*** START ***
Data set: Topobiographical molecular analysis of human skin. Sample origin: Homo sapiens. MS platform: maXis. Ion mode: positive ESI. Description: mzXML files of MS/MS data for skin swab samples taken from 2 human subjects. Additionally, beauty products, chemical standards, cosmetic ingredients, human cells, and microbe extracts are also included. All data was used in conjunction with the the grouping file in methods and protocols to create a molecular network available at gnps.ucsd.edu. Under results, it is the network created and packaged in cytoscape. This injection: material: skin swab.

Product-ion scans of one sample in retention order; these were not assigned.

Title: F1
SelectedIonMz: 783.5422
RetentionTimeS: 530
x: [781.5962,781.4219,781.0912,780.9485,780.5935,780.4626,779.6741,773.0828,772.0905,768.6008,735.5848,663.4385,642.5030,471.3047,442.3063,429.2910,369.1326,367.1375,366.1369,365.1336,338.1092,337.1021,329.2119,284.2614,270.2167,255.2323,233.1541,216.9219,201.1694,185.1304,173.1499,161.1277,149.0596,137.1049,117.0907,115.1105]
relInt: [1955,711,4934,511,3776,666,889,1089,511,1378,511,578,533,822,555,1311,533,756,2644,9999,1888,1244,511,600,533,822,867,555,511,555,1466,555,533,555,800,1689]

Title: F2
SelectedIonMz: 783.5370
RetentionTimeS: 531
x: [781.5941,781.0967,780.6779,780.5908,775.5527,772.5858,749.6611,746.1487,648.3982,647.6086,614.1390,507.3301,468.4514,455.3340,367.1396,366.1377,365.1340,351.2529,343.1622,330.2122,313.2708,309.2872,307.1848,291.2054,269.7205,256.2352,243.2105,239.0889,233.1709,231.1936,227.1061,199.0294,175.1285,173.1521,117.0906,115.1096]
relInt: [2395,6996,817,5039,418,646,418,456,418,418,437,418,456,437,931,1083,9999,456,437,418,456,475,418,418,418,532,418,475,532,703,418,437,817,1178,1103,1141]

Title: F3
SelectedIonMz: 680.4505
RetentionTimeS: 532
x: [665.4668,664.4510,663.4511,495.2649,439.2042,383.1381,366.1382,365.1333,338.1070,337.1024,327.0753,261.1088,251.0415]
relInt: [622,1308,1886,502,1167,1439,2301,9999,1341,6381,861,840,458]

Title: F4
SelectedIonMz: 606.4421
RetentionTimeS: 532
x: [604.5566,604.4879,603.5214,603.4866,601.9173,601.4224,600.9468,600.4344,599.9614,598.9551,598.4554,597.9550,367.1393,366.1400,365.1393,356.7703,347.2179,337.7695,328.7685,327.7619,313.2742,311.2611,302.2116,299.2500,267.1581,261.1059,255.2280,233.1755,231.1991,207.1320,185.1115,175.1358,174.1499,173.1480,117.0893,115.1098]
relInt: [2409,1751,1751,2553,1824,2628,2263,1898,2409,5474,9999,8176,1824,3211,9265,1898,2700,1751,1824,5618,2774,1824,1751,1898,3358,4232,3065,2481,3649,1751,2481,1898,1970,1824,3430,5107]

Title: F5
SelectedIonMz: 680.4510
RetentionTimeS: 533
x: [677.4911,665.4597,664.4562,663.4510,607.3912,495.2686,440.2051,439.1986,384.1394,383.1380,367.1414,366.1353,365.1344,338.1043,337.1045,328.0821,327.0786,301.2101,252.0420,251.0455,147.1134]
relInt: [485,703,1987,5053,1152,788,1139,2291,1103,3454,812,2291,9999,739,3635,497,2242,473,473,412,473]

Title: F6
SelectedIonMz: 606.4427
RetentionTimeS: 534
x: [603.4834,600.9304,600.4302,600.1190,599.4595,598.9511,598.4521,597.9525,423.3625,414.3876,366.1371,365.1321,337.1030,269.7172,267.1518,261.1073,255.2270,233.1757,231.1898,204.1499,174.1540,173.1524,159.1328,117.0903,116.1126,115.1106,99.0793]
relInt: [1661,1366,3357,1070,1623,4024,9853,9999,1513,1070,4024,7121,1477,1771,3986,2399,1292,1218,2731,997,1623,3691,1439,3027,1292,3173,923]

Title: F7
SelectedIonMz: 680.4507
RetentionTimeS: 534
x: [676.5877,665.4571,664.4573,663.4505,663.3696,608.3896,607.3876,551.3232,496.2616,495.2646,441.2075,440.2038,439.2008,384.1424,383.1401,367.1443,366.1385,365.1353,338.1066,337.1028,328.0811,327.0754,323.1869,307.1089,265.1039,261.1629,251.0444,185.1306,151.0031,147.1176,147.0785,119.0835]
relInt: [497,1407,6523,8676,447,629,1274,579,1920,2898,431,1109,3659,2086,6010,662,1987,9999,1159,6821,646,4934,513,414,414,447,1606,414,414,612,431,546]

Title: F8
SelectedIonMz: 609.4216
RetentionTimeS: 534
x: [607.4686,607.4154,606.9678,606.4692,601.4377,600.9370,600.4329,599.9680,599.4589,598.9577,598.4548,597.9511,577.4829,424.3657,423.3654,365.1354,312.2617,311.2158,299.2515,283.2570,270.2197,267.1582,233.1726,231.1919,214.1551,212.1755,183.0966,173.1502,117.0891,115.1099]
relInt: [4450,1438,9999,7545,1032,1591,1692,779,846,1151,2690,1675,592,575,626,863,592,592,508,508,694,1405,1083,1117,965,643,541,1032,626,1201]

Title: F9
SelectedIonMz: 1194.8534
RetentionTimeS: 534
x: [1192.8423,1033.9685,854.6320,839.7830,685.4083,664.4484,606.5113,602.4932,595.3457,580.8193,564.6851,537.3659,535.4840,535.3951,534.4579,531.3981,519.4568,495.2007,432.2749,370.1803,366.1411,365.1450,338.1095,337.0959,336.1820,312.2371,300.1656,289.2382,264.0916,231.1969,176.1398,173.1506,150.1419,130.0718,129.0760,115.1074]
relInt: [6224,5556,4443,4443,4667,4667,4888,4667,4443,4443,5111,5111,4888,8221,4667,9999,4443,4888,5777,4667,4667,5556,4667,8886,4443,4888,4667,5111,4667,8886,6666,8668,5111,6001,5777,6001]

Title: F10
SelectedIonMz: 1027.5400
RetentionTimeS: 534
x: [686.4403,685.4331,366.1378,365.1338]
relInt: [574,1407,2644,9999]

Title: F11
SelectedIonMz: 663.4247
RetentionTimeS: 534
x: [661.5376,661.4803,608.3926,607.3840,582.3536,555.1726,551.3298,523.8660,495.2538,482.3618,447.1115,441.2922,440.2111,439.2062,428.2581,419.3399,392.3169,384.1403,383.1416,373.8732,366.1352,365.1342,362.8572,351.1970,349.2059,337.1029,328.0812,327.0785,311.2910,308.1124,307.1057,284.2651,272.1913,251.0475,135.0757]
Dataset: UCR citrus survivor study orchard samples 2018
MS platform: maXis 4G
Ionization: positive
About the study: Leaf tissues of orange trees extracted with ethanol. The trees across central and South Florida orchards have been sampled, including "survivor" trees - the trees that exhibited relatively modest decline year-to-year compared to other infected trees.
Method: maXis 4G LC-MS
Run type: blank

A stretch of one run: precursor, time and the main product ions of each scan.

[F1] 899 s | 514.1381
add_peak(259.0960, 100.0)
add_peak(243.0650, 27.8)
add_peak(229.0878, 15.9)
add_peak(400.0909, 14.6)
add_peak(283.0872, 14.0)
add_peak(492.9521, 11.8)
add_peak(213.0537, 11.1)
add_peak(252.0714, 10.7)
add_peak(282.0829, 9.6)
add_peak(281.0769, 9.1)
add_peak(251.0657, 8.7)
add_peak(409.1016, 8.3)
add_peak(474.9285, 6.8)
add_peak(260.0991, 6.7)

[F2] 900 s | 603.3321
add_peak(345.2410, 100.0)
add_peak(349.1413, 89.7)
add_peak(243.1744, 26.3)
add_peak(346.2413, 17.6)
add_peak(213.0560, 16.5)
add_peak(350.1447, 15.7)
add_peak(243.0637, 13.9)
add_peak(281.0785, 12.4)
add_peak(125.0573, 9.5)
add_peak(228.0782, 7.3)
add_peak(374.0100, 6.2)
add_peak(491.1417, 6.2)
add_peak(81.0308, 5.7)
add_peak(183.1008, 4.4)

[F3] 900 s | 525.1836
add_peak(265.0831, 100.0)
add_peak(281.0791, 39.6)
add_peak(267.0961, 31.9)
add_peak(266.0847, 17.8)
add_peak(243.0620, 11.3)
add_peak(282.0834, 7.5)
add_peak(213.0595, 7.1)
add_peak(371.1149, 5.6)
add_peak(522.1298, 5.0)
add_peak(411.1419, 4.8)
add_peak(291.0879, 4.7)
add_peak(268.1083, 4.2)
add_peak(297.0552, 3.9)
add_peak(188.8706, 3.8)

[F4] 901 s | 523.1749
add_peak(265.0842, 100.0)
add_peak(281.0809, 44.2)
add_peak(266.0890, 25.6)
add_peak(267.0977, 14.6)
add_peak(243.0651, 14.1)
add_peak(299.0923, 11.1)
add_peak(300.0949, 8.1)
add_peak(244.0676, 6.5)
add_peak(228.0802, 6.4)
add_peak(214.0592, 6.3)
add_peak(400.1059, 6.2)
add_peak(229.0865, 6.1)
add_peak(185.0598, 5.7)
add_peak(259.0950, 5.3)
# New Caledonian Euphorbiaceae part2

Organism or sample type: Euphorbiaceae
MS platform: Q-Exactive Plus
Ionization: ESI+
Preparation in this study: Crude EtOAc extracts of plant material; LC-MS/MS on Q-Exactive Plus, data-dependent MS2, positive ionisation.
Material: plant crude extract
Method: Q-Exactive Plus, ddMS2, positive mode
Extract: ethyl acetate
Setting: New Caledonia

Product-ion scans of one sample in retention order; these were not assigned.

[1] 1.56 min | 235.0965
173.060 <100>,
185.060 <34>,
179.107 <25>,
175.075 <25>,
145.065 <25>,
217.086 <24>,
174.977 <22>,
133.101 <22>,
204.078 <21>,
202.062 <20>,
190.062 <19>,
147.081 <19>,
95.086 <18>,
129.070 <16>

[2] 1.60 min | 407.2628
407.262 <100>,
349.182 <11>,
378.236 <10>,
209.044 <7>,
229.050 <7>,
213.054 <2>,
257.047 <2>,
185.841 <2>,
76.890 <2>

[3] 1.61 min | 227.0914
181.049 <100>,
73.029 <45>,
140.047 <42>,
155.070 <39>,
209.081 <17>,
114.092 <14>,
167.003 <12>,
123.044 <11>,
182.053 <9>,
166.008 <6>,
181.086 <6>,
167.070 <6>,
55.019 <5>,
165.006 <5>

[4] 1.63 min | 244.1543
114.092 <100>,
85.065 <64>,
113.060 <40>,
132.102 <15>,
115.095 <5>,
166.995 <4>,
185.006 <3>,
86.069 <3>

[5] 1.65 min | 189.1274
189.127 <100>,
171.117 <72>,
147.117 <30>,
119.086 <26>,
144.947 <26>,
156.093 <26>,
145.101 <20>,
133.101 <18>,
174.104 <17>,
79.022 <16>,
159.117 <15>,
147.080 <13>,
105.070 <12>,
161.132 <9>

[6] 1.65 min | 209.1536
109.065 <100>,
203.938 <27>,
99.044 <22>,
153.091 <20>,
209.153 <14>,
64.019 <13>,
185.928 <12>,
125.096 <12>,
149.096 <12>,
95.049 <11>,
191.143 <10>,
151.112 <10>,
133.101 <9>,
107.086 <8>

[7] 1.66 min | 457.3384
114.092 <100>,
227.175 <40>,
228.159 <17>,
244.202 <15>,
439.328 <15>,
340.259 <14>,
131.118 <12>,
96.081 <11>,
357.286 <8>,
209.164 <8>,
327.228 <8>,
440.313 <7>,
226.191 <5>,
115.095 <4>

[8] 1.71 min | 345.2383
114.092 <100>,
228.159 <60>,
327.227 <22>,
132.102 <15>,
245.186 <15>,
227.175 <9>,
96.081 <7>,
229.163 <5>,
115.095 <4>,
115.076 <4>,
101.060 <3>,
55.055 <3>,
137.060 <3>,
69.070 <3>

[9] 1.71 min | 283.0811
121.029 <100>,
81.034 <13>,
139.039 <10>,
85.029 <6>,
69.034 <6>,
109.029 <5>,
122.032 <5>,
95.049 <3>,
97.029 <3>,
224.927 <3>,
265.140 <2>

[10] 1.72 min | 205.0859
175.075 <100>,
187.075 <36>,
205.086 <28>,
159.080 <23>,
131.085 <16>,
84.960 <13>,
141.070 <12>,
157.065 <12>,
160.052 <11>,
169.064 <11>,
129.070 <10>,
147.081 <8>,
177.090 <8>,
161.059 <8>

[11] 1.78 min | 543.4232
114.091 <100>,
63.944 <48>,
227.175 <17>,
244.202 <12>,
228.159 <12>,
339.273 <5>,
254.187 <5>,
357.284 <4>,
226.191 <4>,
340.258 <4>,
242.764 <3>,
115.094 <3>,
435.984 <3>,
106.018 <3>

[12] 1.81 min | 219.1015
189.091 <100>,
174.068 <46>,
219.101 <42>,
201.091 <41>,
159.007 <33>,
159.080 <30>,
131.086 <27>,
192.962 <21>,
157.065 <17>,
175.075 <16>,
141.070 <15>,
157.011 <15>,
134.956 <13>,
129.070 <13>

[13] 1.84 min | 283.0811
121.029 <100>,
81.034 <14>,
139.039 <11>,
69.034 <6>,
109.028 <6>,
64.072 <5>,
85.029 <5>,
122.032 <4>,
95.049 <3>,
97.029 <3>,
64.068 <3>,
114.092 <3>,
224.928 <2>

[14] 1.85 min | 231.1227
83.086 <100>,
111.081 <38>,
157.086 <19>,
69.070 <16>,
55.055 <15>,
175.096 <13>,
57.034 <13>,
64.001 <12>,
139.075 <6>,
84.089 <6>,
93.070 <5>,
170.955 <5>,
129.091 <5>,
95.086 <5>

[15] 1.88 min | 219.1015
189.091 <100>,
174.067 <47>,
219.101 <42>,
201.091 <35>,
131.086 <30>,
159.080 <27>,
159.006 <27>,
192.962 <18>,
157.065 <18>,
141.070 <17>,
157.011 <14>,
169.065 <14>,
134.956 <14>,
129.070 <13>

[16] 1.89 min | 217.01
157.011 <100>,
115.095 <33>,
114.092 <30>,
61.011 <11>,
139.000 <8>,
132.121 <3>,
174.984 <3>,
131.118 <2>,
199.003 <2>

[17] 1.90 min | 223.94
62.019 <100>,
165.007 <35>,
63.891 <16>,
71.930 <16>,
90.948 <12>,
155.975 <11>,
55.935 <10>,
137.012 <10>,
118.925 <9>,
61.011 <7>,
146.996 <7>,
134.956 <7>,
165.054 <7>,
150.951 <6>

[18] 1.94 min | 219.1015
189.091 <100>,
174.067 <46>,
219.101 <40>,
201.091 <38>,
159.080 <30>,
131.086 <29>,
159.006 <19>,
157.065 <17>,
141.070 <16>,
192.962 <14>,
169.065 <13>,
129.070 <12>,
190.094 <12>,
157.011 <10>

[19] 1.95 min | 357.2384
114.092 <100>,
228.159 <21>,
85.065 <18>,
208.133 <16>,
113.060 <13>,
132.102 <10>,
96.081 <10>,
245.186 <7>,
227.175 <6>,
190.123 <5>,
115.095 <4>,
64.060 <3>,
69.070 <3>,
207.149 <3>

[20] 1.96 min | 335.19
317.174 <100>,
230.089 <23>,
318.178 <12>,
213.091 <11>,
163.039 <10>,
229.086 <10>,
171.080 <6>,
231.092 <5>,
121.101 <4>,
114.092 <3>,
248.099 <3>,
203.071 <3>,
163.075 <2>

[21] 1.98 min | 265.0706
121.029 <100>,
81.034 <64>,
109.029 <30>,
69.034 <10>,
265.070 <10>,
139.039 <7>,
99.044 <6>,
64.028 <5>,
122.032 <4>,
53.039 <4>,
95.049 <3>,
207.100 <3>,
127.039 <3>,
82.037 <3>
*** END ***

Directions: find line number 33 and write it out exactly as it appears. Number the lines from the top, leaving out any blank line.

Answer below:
Title: F7